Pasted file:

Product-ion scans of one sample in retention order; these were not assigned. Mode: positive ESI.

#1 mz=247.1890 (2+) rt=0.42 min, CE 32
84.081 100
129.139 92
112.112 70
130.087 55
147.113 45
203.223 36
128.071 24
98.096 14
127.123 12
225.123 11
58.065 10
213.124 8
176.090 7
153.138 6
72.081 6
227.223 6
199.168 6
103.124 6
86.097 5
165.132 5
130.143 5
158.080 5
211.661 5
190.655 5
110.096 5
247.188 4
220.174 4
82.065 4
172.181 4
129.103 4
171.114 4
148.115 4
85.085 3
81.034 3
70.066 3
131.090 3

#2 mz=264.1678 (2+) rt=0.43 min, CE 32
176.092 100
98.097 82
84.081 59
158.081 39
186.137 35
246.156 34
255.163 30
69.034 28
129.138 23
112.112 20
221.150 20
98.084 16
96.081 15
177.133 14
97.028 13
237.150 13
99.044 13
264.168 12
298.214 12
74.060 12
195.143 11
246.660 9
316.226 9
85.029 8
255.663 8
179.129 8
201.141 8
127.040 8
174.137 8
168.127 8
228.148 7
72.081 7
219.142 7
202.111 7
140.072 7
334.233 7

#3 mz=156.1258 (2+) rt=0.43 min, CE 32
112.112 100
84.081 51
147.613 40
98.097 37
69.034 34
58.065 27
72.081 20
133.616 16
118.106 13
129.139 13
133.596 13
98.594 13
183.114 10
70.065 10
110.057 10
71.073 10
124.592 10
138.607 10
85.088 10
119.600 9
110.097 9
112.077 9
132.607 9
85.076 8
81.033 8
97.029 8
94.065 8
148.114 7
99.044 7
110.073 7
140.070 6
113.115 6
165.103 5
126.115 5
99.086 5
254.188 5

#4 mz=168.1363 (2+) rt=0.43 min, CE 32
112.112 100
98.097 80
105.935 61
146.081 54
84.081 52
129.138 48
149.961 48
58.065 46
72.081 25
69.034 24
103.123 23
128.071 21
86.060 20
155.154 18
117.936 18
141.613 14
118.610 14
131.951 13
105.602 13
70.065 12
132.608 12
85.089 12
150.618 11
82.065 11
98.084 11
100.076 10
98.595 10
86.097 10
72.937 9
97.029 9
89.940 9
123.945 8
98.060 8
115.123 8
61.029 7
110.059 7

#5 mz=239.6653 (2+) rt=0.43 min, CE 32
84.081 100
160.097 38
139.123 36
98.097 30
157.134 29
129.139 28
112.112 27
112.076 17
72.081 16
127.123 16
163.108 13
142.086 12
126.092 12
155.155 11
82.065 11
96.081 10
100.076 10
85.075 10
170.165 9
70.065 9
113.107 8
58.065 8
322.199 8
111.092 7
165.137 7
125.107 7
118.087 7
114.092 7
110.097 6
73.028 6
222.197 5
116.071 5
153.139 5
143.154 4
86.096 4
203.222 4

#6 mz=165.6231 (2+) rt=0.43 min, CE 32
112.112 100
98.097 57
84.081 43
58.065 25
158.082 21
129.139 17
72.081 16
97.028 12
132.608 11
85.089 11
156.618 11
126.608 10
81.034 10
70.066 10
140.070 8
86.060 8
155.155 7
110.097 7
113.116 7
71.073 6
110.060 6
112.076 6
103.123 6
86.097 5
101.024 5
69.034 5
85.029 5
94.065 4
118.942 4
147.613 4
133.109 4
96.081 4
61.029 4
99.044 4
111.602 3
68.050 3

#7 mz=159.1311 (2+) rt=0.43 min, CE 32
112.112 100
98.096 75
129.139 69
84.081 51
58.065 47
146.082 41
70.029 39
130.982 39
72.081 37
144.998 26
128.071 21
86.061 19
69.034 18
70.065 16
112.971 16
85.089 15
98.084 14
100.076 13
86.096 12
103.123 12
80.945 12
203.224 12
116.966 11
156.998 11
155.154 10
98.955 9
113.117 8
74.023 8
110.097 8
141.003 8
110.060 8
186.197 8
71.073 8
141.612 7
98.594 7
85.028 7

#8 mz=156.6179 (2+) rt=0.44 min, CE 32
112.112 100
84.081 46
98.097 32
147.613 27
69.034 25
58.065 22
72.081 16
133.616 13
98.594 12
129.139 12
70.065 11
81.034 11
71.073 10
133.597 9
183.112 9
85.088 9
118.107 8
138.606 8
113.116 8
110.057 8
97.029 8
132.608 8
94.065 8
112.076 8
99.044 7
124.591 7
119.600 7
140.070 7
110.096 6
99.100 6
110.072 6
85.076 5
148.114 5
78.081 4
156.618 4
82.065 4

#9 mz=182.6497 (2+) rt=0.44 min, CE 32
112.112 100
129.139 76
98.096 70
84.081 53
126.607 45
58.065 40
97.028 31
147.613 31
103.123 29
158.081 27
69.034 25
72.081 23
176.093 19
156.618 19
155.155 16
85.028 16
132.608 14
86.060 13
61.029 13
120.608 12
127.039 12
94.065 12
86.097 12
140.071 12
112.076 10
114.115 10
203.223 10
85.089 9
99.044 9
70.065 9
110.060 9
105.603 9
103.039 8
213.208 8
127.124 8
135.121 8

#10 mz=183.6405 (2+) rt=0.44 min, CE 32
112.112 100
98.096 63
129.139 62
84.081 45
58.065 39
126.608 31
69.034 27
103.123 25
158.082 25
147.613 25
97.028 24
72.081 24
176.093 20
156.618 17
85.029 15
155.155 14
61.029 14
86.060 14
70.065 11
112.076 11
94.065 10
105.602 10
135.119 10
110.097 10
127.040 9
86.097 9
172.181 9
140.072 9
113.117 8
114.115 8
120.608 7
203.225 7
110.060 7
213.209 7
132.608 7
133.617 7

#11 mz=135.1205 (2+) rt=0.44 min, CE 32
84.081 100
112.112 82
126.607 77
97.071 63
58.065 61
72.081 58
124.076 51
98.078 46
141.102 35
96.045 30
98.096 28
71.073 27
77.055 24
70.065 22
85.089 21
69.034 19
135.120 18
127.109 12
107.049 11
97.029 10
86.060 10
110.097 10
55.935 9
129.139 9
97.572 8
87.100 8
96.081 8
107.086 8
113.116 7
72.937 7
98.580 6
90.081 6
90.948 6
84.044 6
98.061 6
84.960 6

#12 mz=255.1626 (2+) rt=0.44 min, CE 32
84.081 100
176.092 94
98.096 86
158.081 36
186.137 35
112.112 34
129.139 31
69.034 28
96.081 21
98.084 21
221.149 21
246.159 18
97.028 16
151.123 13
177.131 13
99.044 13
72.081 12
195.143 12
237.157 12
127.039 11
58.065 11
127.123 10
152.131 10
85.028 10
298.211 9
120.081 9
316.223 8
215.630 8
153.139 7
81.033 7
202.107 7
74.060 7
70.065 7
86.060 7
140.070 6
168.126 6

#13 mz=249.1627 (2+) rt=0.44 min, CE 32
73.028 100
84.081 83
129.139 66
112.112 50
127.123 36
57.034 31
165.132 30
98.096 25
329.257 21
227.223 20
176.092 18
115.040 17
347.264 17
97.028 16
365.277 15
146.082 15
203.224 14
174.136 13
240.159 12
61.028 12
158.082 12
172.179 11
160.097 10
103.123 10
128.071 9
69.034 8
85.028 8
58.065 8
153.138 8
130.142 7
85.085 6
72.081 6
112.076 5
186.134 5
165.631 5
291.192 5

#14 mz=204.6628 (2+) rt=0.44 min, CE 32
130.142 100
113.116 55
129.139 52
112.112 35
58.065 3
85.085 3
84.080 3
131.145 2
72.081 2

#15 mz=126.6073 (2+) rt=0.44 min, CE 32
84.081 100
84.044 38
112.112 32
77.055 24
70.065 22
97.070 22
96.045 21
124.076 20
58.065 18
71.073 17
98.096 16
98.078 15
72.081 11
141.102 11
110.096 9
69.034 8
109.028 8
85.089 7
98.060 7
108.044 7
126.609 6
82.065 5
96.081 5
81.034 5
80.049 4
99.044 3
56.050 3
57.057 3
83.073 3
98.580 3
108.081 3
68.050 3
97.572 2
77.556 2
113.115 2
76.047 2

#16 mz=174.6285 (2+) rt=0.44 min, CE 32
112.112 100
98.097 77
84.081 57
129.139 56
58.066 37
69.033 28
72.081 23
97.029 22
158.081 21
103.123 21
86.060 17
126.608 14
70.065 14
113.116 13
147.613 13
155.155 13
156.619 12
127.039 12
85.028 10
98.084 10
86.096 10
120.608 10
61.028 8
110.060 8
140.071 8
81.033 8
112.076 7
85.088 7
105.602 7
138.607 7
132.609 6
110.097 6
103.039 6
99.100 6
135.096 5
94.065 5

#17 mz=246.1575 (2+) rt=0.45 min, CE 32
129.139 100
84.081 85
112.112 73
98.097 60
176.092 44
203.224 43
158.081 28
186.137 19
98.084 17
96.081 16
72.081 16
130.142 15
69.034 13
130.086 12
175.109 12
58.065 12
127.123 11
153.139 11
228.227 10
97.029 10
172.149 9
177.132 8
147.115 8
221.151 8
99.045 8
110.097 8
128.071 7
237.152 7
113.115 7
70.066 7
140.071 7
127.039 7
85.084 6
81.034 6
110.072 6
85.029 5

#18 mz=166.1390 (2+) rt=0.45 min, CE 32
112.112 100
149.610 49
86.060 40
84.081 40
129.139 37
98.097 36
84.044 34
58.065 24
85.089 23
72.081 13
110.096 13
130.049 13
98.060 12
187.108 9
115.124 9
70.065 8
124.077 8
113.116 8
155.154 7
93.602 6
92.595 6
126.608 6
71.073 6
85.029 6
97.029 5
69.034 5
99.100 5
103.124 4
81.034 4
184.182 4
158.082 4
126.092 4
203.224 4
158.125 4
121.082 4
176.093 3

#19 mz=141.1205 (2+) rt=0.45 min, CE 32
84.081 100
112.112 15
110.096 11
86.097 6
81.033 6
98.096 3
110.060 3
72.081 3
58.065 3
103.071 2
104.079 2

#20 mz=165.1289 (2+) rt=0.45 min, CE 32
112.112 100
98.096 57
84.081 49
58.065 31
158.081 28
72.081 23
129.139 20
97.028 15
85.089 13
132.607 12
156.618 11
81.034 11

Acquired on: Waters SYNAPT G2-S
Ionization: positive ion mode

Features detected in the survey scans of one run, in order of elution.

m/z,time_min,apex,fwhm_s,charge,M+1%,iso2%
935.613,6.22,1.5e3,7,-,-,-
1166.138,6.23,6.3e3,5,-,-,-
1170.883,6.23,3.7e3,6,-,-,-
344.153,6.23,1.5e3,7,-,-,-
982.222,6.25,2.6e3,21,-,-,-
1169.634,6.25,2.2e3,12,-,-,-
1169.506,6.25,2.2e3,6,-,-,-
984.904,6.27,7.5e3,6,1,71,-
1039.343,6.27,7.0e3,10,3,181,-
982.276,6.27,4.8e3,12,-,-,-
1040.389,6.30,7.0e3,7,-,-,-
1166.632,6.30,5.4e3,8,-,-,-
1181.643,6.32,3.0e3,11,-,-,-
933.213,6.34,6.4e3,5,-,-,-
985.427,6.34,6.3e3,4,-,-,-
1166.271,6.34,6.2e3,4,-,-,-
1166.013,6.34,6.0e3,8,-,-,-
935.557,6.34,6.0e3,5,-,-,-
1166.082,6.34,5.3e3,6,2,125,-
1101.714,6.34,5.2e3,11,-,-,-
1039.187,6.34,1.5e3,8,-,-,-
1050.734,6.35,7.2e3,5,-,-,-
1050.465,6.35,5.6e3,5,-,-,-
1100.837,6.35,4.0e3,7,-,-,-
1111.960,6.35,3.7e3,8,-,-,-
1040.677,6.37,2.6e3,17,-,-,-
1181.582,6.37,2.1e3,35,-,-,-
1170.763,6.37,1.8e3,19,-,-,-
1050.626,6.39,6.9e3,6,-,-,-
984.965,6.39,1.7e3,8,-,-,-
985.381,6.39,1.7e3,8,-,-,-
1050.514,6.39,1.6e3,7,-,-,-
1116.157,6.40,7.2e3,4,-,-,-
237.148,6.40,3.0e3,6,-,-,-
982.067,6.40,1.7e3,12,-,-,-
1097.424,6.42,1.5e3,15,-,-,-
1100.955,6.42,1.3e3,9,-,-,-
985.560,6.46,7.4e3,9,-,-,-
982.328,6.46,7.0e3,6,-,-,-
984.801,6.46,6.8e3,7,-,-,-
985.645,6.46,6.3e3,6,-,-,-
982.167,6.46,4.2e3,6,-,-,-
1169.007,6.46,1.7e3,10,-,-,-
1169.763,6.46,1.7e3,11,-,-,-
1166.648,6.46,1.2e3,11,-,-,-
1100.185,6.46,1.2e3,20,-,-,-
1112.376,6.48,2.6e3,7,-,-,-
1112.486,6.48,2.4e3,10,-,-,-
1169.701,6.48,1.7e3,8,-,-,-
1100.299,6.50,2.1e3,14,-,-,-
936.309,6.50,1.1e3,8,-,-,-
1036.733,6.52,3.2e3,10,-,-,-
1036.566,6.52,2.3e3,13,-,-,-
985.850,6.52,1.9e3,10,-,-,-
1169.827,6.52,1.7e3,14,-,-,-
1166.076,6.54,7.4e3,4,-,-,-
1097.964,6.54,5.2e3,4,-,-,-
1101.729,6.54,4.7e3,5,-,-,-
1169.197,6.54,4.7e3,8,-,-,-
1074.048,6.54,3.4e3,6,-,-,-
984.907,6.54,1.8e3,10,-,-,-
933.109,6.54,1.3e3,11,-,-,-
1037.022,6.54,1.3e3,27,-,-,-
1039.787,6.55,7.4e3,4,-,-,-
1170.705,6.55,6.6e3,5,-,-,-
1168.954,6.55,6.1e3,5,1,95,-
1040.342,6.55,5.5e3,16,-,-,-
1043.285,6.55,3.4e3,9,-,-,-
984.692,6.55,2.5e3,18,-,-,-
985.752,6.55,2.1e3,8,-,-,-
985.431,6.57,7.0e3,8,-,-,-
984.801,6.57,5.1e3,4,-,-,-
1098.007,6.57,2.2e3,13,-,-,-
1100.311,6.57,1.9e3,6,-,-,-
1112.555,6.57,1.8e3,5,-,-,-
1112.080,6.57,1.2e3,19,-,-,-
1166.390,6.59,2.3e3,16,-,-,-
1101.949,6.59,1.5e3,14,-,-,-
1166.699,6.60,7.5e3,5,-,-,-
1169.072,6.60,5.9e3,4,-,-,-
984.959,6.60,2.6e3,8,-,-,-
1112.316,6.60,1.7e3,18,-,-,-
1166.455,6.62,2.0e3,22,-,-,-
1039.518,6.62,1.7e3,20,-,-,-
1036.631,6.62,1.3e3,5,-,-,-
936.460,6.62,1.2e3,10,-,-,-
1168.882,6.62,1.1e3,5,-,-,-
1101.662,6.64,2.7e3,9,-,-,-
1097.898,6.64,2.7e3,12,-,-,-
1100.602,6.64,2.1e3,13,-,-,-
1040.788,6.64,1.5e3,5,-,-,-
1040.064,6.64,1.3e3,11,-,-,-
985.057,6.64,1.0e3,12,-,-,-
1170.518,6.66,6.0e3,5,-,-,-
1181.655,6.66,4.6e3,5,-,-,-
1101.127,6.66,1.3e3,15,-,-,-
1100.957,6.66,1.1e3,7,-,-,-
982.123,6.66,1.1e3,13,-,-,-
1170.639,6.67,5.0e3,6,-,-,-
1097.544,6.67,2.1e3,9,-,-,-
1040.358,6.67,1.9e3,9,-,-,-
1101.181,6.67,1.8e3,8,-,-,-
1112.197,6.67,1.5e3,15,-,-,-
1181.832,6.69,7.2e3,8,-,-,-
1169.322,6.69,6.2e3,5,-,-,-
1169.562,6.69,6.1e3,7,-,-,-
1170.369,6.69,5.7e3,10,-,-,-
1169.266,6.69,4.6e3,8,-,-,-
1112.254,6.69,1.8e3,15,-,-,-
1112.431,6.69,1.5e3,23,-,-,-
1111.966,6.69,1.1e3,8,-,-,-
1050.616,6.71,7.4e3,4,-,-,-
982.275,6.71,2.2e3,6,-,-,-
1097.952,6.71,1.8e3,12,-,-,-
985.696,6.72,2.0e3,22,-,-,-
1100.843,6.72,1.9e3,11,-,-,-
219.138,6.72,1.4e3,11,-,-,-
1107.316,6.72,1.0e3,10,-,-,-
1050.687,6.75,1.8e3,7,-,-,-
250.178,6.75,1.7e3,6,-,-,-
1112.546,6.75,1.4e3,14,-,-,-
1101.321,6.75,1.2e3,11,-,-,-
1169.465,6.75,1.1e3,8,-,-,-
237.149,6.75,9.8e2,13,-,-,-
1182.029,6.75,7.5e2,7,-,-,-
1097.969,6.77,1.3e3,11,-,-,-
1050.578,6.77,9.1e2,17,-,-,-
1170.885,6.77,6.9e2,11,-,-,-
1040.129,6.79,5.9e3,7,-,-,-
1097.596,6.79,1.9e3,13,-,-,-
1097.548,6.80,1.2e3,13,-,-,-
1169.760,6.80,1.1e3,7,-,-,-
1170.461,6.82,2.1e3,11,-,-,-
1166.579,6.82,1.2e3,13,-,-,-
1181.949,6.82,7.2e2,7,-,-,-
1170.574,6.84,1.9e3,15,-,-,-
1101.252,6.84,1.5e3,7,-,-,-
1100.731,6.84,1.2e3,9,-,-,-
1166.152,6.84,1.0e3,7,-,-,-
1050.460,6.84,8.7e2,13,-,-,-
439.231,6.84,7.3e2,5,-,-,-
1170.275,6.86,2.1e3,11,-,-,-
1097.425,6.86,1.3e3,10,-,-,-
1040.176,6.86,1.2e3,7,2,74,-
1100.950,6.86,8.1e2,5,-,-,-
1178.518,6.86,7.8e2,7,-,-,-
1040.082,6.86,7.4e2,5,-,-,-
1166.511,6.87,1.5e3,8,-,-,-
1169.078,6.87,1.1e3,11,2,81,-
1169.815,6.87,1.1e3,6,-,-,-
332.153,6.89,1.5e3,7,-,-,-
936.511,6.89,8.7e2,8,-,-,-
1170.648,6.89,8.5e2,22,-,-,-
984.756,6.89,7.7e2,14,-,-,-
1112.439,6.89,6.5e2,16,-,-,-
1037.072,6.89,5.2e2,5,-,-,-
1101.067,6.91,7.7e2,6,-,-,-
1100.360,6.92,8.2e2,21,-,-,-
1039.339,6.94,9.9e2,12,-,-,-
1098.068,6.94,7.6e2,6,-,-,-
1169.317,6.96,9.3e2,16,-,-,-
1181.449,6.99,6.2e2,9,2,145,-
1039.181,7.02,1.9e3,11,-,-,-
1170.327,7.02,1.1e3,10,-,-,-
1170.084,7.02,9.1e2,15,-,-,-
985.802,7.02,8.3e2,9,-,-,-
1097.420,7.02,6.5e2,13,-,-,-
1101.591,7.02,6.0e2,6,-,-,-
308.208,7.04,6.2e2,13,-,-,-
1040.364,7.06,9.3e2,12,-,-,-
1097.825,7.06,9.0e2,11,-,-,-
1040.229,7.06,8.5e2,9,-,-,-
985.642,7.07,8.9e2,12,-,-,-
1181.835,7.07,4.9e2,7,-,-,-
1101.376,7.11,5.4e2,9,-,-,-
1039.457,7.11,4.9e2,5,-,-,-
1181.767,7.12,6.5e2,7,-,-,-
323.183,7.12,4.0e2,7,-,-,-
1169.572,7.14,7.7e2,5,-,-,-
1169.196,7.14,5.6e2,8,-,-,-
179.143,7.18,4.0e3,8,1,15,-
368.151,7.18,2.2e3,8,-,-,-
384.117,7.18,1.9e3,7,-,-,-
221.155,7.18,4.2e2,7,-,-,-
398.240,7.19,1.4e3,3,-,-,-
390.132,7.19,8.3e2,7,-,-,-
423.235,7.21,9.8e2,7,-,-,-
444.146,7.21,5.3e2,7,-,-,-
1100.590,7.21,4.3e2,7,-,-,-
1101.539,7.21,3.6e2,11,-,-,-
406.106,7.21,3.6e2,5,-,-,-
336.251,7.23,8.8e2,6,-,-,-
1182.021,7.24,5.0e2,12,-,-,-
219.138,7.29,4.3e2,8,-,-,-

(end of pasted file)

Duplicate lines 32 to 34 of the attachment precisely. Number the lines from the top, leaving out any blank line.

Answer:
129.103 4
171.114 4
148.115 4